(c) From the Pasuk "ve'Im *Hayo Sihyeh* le'Ish, u'Nedarehah Alehah" - Rabah learns that the Torah compares the period prior to the second betrothal to the period prior to the first (when the father may annul his daughter's Nedarim on his own), permitting him to do so even after the termination of the first betrothal.

(d) This D'rashah cannot be confined to those Nedarim which the girl made before she became betrothed - because those Nedarim we already know from the Pasuk "bi'Ne'ureheh Beis Avihah".



5) The father will not be permitted to annul his daughter's Nedarim on his own after the Arus has divorced her - once she becomes betrothed a second time (in which case he can only annul her Nedarim in conjunction with the second Arus, as we shall see later).


(a) We learned in our Mishnah that the power of the Arus is stronger than that of the father, inasmuch as he is able to annul the Nedarim of his betrothed even after she becomes a Bogeres. This cannot refer to a case where the Arus betrothed her when she was a Na'arah and she became a Bogeres later - because (bearing in mind that death and Bagrus take her out of her father's domain) if, in spite of that, her father's death does not place her under the Arus' jurisdiction (as regards Nedarim), why should Bagrus be able to do so?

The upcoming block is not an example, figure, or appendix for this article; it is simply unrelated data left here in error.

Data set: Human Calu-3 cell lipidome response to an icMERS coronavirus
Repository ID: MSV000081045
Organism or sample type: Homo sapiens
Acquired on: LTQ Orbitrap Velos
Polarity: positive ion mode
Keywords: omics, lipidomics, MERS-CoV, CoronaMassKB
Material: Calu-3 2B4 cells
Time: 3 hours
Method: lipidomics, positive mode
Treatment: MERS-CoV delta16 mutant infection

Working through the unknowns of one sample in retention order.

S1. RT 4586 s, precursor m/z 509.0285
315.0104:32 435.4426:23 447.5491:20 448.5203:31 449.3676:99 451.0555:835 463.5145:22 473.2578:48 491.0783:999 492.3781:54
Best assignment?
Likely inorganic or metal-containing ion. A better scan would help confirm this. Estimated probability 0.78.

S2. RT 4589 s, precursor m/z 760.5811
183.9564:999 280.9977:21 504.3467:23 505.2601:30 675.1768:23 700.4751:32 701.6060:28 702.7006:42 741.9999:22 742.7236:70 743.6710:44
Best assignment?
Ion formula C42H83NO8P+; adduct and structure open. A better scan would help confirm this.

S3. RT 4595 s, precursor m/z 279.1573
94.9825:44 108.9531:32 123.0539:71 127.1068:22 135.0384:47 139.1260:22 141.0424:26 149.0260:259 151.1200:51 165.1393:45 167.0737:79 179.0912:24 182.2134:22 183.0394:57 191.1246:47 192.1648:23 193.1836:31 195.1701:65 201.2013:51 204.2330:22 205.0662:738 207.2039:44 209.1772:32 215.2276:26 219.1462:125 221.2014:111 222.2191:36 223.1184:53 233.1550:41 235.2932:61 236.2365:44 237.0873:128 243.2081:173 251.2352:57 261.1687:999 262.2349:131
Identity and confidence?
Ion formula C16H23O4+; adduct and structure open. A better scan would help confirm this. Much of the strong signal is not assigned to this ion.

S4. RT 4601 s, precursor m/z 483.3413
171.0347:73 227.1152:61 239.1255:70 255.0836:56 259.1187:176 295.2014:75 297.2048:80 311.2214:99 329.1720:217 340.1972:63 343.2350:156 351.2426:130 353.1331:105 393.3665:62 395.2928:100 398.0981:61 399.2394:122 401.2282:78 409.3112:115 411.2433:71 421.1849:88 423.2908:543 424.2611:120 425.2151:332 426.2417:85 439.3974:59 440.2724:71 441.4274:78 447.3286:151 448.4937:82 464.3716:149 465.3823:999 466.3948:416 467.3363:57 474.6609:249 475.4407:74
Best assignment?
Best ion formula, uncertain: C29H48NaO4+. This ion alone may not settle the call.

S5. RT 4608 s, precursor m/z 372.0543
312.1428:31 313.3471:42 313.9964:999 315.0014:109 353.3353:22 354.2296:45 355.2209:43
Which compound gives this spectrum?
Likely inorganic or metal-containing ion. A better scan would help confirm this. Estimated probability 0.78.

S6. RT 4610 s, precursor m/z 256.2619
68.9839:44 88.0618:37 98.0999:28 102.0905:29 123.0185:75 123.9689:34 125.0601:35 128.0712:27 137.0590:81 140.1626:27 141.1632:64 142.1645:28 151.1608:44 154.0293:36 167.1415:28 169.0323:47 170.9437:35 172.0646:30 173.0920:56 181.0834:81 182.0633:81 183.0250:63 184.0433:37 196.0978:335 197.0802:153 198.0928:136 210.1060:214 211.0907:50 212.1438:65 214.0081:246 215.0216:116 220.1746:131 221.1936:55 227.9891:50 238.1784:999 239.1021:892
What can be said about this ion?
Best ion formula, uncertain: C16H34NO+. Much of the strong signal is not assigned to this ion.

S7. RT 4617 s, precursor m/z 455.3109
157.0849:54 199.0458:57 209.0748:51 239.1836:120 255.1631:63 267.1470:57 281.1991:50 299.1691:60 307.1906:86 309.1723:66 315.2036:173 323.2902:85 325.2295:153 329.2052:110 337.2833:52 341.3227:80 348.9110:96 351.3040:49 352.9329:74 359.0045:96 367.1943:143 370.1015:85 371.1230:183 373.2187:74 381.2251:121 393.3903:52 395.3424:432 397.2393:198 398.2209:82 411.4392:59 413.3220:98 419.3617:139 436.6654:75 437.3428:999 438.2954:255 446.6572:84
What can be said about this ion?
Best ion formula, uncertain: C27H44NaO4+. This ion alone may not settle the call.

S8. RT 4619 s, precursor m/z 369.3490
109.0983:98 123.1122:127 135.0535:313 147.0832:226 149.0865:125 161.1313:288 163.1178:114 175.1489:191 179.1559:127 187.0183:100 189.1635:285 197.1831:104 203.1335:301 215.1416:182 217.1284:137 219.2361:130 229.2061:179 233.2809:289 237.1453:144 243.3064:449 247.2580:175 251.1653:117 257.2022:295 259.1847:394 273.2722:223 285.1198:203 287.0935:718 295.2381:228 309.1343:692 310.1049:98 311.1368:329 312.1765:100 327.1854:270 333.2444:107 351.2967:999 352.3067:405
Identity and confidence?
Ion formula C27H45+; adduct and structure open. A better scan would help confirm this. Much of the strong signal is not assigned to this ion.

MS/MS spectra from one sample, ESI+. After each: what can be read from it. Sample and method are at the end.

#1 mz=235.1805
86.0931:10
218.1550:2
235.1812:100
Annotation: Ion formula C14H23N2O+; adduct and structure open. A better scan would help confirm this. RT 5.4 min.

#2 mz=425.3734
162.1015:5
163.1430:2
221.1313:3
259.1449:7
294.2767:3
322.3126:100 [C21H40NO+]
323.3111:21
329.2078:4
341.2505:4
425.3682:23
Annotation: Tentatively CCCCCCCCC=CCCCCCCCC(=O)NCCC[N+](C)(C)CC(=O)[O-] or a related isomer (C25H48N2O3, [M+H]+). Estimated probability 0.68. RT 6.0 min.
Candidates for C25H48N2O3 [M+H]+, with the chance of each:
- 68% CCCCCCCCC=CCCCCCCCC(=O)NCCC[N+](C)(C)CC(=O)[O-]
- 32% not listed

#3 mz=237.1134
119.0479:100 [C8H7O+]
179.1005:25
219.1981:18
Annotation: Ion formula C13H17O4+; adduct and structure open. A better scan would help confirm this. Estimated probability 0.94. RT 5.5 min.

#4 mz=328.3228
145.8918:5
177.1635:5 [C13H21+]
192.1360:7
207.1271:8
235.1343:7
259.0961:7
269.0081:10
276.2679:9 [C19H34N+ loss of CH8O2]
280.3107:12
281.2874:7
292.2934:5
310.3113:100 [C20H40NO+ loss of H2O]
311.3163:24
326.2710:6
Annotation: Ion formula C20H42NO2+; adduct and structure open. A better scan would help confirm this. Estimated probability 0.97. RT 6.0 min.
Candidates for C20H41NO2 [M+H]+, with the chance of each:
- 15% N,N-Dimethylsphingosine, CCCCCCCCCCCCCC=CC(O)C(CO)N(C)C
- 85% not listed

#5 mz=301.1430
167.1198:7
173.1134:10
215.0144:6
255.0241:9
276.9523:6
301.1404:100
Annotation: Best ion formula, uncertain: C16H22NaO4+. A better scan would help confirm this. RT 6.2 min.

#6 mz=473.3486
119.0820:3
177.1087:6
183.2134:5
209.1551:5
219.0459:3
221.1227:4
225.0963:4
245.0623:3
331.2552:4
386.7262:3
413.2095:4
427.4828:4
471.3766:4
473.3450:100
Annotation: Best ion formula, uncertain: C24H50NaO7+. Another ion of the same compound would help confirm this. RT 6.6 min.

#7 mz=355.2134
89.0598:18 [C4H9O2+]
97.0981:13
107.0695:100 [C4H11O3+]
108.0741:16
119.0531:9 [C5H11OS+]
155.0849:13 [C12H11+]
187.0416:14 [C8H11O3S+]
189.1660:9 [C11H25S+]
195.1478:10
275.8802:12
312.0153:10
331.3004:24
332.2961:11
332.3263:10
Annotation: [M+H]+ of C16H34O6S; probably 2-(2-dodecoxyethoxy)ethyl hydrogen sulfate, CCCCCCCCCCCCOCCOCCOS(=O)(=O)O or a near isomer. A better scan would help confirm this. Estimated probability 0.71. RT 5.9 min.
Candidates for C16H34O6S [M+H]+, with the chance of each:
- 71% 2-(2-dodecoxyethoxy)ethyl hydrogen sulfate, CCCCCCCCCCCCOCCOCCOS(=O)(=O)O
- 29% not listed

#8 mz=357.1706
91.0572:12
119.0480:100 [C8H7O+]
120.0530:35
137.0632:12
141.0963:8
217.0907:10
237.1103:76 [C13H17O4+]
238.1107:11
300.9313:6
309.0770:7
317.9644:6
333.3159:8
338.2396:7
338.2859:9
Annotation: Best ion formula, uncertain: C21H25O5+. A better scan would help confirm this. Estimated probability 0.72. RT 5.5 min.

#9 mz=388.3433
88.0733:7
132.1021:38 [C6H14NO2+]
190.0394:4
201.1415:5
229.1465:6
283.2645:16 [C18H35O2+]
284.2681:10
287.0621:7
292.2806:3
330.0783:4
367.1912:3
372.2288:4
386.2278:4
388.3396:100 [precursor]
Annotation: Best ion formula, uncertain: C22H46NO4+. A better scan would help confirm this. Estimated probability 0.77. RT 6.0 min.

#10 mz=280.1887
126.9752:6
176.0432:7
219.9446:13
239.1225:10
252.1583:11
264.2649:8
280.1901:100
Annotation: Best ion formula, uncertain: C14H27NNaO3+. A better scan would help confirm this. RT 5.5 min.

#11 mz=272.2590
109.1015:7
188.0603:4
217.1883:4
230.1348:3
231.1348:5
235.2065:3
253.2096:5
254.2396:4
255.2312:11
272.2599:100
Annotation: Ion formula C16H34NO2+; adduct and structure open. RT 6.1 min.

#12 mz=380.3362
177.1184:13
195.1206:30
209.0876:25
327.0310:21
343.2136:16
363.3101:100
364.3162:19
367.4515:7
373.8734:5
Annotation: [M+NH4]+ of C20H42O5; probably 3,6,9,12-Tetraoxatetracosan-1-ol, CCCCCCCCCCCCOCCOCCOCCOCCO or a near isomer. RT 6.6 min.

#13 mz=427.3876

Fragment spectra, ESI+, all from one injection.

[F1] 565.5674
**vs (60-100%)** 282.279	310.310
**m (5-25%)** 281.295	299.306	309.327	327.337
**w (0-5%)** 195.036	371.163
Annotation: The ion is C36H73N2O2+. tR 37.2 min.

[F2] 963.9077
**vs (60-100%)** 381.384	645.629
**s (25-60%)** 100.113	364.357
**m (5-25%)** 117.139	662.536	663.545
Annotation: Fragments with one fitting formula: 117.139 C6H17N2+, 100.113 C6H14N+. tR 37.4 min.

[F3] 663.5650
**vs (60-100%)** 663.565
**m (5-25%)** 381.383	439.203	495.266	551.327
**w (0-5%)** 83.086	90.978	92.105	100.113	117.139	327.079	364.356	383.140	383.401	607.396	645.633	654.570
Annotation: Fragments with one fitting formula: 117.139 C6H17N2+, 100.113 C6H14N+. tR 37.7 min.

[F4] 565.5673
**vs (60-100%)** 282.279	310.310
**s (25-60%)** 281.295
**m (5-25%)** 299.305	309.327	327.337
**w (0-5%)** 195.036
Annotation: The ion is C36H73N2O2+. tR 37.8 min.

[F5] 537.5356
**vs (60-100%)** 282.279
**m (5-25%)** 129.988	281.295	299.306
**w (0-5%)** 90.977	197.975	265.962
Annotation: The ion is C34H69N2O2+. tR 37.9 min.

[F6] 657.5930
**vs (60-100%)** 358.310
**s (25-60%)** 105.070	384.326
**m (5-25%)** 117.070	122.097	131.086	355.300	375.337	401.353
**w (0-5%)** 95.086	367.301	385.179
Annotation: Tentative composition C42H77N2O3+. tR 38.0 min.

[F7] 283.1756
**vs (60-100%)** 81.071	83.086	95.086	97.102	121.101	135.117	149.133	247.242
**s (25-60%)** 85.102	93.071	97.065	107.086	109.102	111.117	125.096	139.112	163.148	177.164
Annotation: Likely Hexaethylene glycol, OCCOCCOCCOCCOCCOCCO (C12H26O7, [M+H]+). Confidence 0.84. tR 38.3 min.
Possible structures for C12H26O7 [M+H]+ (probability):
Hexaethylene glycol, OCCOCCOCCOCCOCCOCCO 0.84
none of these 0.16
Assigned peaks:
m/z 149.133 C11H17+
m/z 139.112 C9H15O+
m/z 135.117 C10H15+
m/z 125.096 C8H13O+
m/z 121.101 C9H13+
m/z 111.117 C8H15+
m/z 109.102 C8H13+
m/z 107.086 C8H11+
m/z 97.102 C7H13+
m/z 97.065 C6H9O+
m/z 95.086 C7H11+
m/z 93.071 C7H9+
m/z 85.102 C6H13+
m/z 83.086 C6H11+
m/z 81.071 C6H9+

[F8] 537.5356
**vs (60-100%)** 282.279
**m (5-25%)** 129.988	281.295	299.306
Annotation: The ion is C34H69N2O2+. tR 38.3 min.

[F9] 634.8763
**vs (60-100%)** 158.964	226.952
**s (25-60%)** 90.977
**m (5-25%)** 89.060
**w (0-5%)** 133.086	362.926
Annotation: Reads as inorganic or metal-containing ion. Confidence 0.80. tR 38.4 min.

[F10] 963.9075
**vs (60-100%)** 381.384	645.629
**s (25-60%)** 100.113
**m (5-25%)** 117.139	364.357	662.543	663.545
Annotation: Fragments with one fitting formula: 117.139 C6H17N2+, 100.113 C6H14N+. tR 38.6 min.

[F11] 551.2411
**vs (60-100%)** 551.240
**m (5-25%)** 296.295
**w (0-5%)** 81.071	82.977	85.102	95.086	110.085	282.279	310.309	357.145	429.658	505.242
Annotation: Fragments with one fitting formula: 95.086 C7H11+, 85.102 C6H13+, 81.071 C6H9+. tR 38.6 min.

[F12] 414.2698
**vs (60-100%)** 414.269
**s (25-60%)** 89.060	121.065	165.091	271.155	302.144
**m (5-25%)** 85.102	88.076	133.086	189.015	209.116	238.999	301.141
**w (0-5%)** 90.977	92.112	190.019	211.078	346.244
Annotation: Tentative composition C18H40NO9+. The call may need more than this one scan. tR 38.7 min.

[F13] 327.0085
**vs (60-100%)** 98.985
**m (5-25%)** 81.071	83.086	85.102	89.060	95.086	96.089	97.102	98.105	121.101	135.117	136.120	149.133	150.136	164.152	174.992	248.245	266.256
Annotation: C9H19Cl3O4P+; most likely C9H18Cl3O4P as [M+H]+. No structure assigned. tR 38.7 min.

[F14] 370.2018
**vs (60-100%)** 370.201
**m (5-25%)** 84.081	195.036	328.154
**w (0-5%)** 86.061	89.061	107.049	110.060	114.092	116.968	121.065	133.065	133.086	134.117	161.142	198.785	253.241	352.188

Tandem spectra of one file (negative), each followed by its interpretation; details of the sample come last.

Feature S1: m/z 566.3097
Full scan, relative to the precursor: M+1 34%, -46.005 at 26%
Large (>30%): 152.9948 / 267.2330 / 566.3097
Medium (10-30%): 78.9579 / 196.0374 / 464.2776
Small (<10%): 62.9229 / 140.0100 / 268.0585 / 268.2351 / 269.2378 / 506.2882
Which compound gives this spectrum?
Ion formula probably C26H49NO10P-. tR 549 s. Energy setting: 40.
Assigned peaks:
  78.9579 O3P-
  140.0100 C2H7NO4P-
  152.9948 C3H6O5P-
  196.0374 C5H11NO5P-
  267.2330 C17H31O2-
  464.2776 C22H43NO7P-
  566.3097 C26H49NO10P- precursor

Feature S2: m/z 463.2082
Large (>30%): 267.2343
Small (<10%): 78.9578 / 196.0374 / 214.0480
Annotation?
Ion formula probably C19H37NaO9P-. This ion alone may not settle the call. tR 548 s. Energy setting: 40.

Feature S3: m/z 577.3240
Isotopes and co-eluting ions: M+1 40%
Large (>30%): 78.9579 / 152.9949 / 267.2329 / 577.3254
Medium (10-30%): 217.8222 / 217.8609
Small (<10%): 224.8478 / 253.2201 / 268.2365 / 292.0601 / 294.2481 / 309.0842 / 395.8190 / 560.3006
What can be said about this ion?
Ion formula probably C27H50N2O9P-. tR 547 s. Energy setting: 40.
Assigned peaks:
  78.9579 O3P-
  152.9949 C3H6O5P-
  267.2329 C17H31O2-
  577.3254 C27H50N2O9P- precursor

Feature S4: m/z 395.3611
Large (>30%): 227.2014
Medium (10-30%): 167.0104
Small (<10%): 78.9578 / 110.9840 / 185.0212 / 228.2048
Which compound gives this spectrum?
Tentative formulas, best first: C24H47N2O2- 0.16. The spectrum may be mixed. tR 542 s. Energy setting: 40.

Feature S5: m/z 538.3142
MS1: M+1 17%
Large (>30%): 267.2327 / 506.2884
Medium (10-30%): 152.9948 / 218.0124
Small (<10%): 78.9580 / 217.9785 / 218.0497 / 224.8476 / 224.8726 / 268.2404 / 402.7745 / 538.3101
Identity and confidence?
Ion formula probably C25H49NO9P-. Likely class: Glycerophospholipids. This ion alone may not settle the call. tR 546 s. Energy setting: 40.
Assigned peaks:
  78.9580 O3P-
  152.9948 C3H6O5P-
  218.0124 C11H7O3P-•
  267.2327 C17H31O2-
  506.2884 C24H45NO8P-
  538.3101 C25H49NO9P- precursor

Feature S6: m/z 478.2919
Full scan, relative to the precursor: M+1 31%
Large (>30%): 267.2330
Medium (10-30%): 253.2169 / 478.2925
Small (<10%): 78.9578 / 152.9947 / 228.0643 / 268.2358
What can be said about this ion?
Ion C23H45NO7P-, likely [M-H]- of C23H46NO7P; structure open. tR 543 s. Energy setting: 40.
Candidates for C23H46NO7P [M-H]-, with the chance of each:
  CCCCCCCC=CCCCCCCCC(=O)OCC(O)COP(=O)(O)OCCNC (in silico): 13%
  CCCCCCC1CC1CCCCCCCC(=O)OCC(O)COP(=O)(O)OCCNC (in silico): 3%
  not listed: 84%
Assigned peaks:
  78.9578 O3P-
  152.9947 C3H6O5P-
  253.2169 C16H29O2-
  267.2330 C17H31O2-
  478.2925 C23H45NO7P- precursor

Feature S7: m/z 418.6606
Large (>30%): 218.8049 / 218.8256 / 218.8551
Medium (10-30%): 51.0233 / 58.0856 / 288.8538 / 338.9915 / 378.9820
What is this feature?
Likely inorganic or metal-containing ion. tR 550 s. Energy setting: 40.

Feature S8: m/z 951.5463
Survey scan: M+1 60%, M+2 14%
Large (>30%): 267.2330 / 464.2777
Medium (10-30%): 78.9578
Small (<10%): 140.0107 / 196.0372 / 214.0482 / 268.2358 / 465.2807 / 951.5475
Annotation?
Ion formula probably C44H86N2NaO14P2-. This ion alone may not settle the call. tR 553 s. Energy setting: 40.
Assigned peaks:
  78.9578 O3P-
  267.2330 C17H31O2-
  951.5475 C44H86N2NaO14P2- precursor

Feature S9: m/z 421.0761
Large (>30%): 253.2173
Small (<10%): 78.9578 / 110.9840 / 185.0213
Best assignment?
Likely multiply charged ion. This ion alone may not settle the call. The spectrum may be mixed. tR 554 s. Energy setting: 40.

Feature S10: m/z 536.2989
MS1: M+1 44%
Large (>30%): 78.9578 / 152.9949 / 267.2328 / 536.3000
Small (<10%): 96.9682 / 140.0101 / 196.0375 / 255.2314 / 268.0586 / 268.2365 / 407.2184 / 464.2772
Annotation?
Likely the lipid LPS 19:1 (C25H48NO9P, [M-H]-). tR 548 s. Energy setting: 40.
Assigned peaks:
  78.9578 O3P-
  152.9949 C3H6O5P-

(b) The problem with establishing our Mishnah when he betrothed when she was a Bogeres - is that we already know that from a Mishnah later (as we shall now see).